Remembering John Griffin: The Spirit of the Westside
By Dianne Anderson
Now that the holidays are in full swing, something is clearly missing on the Westside.
More accurately, someone.
This time of year, John Griffin would pull the community together, haul out boxes and bags of Christmas toys for Westside kids. He’d freely distribute food or whatever else he could drum up, along with marinating several kinds of meat at his humble abode , preparing for the big holiday barbecue bash.
In his own way, Griffin kept watch over the community, always on the lookout by foot with his walking stick for anything gone awry.
Carlos Teran remembers Griffin as a gruff voice of resistance at local community and town hall meetings, always pushing to get more resources for the people.
But, he also feels the most important contribution Griffin brought to the neighborhood was his spirit. He genuinely wanted to see good things happen for the Westside.
“I would constantly see him walking up Medical Center, he didn’t drive. He just always walked the neighborhood,” Teran said.
Since he died, nothing much is going on in the community, or at the Delmann Heights Park, he said.
“Nobody is taking the lead,” he said. “It’s kind of an empty shell because he’s not there. He was the motivator there, an inspirational speaker.”
Griffin, past president of the Delmann Heights Neighborhood Association, often came out of his own pocket on a fixed income to provide resources for local kids, for boxing and sports equipment. He formed the Westside Nubians, a security group to patrol the area and pick up trash at Delmann Heights Park when the city was stuck in bankruptcy and couldn’t afford to keep the area clean.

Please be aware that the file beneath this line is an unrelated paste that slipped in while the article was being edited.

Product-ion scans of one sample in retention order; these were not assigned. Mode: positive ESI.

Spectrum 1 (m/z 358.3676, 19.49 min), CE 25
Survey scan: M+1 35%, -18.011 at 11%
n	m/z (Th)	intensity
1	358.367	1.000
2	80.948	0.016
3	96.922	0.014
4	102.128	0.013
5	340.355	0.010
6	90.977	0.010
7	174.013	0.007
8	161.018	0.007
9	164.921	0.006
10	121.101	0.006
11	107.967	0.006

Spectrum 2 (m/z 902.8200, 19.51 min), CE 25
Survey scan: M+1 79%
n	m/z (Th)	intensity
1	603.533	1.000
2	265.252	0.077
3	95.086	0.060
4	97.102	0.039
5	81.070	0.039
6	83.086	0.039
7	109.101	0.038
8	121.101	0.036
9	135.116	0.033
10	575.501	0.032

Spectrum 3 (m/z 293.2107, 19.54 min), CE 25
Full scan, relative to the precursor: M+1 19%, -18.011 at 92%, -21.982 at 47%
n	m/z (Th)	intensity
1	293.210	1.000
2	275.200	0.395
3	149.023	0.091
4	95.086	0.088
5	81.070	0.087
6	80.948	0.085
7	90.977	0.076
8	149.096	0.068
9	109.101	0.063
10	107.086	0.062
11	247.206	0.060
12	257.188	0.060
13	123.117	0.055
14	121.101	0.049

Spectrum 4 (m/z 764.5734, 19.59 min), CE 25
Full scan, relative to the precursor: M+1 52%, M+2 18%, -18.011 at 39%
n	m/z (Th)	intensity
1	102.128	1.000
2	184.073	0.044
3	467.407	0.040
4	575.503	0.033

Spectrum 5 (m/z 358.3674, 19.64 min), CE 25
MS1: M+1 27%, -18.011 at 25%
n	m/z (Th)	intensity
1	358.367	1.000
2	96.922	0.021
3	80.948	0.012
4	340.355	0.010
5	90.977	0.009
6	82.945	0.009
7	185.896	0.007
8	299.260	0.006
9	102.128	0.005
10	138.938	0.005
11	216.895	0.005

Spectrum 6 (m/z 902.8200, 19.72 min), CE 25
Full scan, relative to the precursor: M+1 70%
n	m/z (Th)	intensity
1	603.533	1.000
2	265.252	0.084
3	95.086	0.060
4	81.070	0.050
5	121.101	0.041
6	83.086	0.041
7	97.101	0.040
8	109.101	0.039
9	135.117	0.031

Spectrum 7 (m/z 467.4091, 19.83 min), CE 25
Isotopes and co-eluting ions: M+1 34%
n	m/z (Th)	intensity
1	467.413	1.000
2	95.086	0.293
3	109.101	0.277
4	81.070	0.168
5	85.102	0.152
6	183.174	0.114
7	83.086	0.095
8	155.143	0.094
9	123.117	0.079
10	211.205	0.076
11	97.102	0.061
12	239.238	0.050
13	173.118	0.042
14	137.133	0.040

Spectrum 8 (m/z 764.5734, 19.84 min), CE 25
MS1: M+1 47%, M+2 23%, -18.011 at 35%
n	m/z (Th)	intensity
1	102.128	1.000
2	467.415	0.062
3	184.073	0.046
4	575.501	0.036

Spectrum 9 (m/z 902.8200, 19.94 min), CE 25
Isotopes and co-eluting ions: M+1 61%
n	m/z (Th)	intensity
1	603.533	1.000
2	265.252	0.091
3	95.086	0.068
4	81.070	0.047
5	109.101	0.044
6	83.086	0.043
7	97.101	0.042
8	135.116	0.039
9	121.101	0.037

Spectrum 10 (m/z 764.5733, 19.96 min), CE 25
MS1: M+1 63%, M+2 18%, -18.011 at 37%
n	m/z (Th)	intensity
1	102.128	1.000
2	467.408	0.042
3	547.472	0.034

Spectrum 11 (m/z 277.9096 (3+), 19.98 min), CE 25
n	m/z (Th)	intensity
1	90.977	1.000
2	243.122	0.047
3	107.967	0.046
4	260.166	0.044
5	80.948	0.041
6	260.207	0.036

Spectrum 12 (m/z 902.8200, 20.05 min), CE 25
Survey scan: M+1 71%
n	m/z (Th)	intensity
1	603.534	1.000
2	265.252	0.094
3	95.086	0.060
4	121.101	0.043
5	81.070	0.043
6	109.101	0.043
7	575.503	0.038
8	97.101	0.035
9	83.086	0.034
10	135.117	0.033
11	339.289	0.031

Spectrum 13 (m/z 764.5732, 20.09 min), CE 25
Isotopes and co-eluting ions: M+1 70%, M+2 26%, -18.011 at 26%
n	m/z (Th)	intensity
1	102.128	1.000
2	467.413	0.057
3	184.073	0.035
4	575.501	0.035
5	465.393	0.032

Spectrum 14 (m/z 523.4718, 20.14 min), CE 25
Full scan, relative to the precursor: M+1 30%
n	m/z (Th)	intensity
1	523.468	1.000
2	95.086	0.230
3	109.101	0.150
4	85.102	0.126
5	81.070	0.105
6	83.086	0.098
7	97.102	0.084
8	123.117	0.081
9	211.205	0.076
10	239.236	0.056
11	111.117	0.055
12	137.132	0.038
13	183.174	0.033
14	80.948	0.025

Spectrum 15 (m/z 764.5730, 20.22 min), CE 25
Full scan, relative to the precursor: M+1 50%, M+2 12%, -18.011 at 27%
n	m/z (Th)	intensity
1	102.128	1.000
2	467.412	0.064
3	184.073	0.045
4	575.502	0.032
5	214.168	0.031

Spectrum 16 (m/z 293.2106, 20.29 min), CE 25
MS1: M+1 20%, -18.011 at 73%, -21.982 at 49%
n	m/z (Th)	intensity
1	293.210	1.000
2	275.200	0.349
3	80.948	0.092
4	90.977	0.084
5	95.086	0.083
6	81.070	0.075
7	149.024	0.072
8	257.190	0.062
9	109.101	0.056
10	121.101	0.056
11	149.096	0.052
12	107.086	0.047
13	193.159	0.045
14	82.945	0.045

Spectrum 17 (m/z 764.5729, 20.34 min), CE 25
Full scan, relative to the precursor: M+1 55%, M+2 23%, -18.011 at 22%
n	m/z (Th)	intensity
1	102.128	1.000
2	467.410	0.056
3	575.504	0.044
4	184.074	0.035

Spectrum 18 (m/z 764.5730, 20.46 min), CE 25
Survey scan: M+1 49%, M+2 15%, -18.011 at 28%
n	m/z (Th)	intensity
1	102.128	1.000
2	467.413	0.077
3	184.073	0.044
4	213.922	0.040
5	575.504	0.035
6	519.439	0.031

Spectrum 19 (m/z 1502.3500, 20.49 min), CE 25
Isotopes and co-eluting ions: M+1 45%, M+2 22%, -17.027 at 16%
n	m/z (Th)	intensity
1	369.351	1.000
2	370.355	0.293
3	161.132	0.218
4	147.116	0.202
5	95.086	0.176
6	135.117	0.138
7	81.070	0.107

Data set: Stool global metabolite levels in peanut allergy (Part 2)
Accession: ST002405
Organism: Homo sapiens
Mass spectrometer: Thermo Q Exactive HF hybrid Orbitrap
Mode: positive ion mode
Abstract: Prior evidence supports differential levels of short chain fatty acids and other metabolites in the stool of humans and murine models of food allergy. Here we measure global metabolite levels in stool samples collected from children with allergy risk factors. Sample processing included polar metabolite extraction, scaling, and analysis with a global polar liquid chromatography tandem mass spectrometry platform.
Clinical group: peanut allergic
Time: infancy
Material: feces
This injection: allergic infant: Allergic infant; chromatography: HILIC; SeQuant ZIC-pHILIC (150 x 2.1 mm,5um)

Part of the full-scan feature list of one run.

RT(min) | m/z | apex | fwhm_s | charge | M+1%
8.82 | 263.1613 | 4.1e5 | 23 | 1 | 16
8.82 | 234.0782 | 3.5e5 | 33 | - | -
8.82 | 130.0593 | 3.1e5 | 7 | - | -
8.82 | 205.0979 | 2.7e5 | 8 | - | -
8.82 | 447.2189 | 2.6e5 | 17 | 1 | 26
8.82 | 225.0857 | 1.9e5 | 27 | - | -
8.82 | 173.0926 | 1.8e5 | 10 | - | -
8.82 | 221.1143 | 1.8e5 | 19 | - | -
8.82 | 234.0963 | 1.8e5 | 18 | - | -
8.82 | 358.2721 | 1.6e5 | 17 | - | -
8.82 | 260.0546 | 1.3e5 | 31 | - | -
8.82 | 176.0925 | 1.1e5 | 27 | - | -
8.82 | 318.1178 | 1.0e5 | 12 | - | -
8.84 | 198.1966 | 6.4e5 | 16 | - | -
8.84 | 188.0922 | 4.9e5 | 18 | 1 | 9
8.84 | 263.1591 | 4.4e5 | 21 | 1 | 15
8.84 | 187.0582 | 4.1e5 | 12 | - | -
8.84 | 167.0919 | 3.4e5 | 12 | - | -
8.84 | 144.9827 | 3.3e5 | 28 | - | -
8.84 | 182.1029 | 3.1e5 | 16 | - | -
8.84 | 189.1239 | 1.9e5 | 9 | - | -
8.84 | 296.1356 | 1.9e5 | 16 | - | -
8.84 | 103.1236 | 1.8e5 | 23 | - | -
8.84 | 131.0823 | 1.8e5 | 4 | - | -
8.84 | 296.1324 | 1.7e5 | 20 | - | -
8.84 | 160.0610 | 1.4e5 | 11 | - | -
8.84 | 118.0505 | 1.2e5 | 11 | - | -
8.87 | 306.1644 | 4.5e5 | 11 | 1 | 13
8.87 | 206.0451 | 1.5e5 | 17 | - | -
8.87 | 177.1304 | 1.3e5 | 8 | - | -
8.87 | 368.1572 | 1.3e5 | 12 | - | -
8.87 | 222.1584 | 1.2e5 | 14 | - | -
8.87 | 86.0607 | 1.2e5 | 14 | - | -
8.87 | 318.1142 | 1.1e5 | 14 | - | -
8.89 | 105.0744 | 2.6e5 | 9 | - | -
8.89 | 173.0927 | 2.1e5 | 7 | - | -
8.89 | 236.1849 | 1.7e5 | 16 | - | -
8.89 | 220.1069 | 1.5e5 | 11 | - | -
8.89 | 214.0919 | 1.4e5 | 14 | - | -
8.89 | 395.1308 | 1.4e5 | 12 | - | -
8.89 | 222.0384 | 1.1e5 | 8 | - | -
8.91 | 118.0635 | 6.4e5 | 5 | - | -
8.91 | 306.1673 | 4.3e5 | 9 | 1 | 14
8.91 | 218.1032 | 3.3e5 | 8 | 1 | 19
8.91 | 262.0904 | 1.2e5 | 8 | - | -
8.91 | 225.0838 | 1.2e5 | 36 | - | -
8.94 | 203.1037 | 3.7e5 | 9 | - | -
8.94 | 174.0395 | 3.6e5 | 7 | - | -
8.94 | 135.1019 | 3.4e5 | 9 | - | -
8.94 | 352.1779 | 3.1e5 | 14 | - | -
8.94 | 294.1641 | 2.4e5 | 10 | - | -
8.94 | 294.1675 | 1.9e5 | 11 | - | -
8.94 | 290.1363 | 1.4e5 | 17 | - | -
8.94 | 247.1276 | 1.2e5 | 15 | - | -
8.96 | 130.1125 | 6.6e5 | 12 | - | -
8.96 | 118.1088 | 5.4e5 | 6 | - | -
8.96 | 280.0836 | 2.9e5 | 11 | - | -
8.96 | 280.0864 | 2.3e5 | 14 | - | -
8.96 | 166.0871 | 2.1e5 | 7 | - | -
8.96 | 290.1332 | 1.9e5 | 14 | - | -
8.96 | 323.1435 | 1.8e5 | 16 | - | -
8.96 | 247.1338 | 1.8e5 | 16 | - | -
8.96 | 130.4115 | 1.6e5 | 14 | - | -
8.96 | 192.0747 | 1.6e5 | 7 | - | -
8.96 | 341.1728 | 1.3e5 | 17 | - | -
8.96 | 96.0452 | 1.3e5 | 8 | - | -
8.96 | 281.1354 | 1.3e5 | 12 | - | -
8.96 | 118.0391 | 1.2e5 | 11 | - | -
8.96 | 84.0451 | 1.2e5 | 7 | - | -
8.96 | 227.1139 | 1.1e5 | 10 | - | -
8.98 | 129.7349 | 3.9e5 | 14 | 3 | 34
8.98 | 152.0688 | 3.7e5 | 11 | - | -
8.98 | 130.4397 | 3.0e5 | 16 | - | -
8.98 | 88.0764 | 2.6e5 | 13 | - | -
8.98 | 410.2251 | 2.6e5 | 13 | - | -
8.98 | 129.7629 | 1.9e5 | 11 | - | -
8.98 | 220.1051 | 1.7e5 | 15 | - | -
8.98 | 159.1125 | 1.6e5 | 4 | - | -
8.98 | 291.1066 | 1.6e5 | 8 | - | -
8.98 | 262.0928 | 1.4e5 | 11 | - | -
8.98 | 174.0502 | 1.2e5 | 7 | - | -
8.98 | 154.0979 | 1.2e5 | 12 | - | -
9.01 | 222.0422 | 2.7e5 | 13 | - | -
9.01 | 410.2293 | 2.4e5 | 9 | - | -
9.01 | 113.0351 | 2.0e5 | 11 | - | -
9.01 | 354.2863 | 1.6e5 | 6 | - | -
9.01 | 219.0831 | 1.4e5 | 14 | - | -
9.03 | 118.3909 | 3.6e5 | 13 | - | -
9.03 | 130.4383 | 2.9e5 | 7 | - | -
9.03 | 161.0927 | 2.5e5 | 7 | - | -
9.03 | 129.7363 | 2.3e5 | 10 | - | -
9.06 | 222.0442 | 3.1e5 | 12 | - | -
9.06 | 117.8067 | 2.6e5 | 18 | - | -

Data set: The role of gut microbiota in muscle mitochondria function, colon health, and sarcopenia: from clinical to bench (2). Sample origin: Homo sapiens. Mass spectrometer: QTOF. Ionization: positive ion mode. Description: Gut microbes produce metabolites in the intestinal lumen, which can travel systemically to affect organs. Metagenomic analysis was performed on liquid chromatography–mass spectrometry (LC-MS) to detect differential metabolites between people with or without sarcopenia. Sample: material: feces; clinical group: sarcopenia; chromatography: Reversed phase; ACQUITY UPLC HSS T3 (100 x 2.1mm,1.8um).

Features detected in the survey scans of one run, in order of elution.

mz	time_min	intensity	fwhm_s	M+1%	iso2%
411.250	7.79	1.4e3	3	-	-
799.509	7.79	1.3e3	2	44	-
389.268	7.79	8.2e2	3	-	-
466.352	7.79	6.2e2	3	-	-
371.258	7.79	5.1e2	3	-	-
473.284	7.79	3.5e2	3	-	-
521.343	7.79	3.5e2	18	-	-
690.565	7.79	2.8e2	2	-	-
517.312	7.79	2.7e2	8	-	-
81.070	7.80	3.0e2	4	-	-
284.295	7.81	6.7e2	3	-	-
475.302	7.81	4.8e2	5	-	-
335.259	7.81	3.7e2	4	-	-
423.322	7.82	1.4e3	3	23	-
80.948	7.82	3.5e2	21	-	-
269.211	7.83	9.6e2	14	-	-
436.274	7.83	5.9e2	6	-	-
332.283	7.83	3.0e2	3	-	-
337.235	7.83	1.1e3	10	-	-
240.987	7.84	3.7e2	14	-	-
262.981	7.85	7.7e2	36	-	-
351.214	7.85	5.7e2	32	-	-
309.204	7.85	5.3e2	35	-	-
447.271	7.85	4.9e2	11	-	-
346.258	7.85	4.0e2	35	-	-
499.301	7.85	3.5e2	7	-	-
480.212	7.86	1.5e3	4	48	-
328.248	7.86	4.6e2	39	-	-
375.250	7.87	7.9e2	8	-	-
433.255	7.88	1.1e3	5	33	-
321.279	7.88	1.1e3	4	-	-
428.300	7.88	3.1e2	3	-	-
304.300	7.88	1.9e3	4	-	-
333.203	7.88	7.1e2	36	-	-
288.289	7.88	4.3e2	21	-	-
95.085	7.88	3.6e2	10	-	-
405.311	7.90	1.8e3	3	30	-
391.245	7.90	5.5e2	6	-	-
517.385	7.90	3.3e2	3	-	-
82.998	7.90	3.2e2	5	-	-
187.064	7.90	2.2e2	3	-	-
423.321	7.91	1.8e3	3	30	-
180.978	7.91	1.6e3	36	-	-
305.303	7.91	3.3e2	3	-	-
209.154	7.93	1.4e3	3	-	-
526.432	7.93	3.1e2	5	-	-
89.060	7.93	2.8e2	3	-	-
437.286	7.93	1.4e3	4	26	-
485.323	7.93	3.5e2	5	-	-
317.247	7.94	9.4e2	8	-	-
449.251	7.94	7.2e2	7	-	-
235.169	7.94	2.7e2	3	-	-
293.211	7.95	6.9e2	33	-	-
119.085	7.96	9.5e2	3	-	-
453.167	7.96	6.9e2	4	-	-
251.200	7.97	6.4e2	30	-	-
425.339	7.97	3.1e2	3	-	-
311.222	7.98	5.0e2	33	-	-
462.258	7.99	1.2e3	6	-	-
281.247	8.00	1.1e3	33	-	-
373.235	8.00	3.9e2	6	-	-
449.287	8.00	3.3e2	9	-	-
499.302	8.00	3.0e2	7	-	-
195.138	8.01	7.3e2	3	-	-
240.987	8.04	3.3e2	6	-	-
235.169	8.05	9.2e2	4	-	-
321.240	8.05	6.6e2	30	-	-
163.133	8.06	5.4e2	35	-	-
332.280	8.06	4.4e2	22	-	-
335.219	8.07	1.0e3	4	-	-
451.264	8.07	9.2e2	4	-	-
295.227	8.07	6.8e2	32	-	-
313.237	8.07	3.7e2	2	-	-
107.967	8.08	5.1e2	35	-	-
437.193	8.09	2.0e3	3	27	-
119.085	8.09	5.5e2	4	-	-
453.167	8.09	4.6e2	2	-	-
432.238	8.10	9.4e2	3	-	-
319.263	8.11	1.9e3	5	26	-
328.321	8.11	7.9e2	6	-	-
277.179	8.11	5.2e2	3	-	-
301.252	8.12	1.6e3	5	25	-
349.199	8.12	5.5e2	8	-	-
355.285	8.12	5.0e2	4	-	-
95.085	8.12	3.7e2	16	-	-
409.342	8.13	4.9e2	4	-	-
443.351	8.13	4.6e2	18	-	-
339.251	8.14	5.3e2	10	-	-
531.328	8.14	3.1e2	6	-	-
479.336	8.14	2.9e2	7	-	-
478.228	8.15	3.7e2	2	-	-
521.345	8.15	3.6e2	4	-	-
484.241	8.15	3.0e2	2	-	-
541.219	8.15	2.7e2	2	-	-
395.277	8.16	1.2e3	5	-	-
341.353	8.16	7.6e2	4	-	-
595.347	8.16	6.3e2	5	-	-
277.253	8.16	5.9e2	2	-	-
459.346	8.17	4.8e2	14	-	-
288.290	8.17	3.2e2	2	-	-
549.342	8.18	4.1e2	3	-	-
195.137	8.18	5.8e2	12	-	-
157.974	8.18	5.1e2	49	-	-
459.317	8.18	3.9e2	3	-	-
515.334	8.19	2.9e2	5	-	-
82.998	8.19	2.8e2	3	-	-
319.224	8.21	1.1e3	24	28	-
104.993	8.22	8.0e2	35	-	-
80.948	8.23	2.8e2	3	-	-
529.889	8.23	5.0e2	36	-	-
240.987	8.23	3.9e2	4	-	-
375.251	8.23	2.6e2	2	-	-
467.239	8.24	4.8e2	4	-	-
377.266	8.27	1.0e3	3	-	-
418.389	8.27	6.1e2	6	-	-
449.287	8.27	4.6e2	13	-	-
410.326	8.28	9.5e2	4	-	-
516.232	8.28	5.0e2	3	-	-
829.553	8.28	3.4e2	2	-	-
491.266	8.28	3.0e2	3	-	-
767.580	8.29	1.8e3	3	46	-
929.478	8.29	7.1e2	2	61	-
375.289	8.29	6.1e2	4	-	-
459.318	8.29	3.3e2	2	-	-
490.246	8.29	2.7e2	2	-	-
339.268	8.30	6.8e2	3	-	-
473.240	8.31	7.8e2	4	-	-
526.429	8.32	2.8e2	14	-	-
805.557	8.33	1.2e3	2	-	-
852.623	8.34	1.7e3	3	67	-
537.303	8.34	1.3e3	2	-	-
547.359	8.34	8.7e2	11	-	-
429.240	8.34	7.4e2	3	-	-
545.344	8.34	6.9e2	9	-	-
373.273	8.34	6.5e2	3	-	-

He patrolled the grounds, and kept a presence there.
Teran, president of the Mt. Vernon Neighborhood Association, said that Griffin never missed an association meeting, and always tried to get the ear of city leaders to step up services.
The city is officially out of bankruptcy, but Teran said many residents had concerns at his last association meeting around policing, protection and potentially outsourcing code enforcement.
He said the residents are always welcome to come and ask questions of their guest speakers or council people.
“This is America. This is your right to ask any questions you want,” he said. “Filters are off.”
He hopes for improvements on the Westside, but he has a feeling that the community may have to wait longer.
“They said they’re going to be developing on the Westside, but how long? It took 30 years to get that Walgreens on the corner of Mt. Vernon and Baseline,” he said.
What he misses most about Griffin’s impact to the Westside is that he wasn’t shy about pushing for resources for the community.
“John planted trees, tried to bring activities and programs. He was a fighter for the area. Now that he’s gone, no one has stepped up to carry the torch,” he said.
Cynthia Alvarado-Crawford, deputy director of Parks and Recreation for the City of San Bernardino, also remembers Griffin’s commitment to volunteering at the Delmann Heights Community Center.
“He was one of our commissioners for the Sixth Ward. He would help with discussing of events, or cleanups, or community issues particular to his section, problem solving and suggestions,” she said. “It’s definitely felt through the community he represented, absolutely.”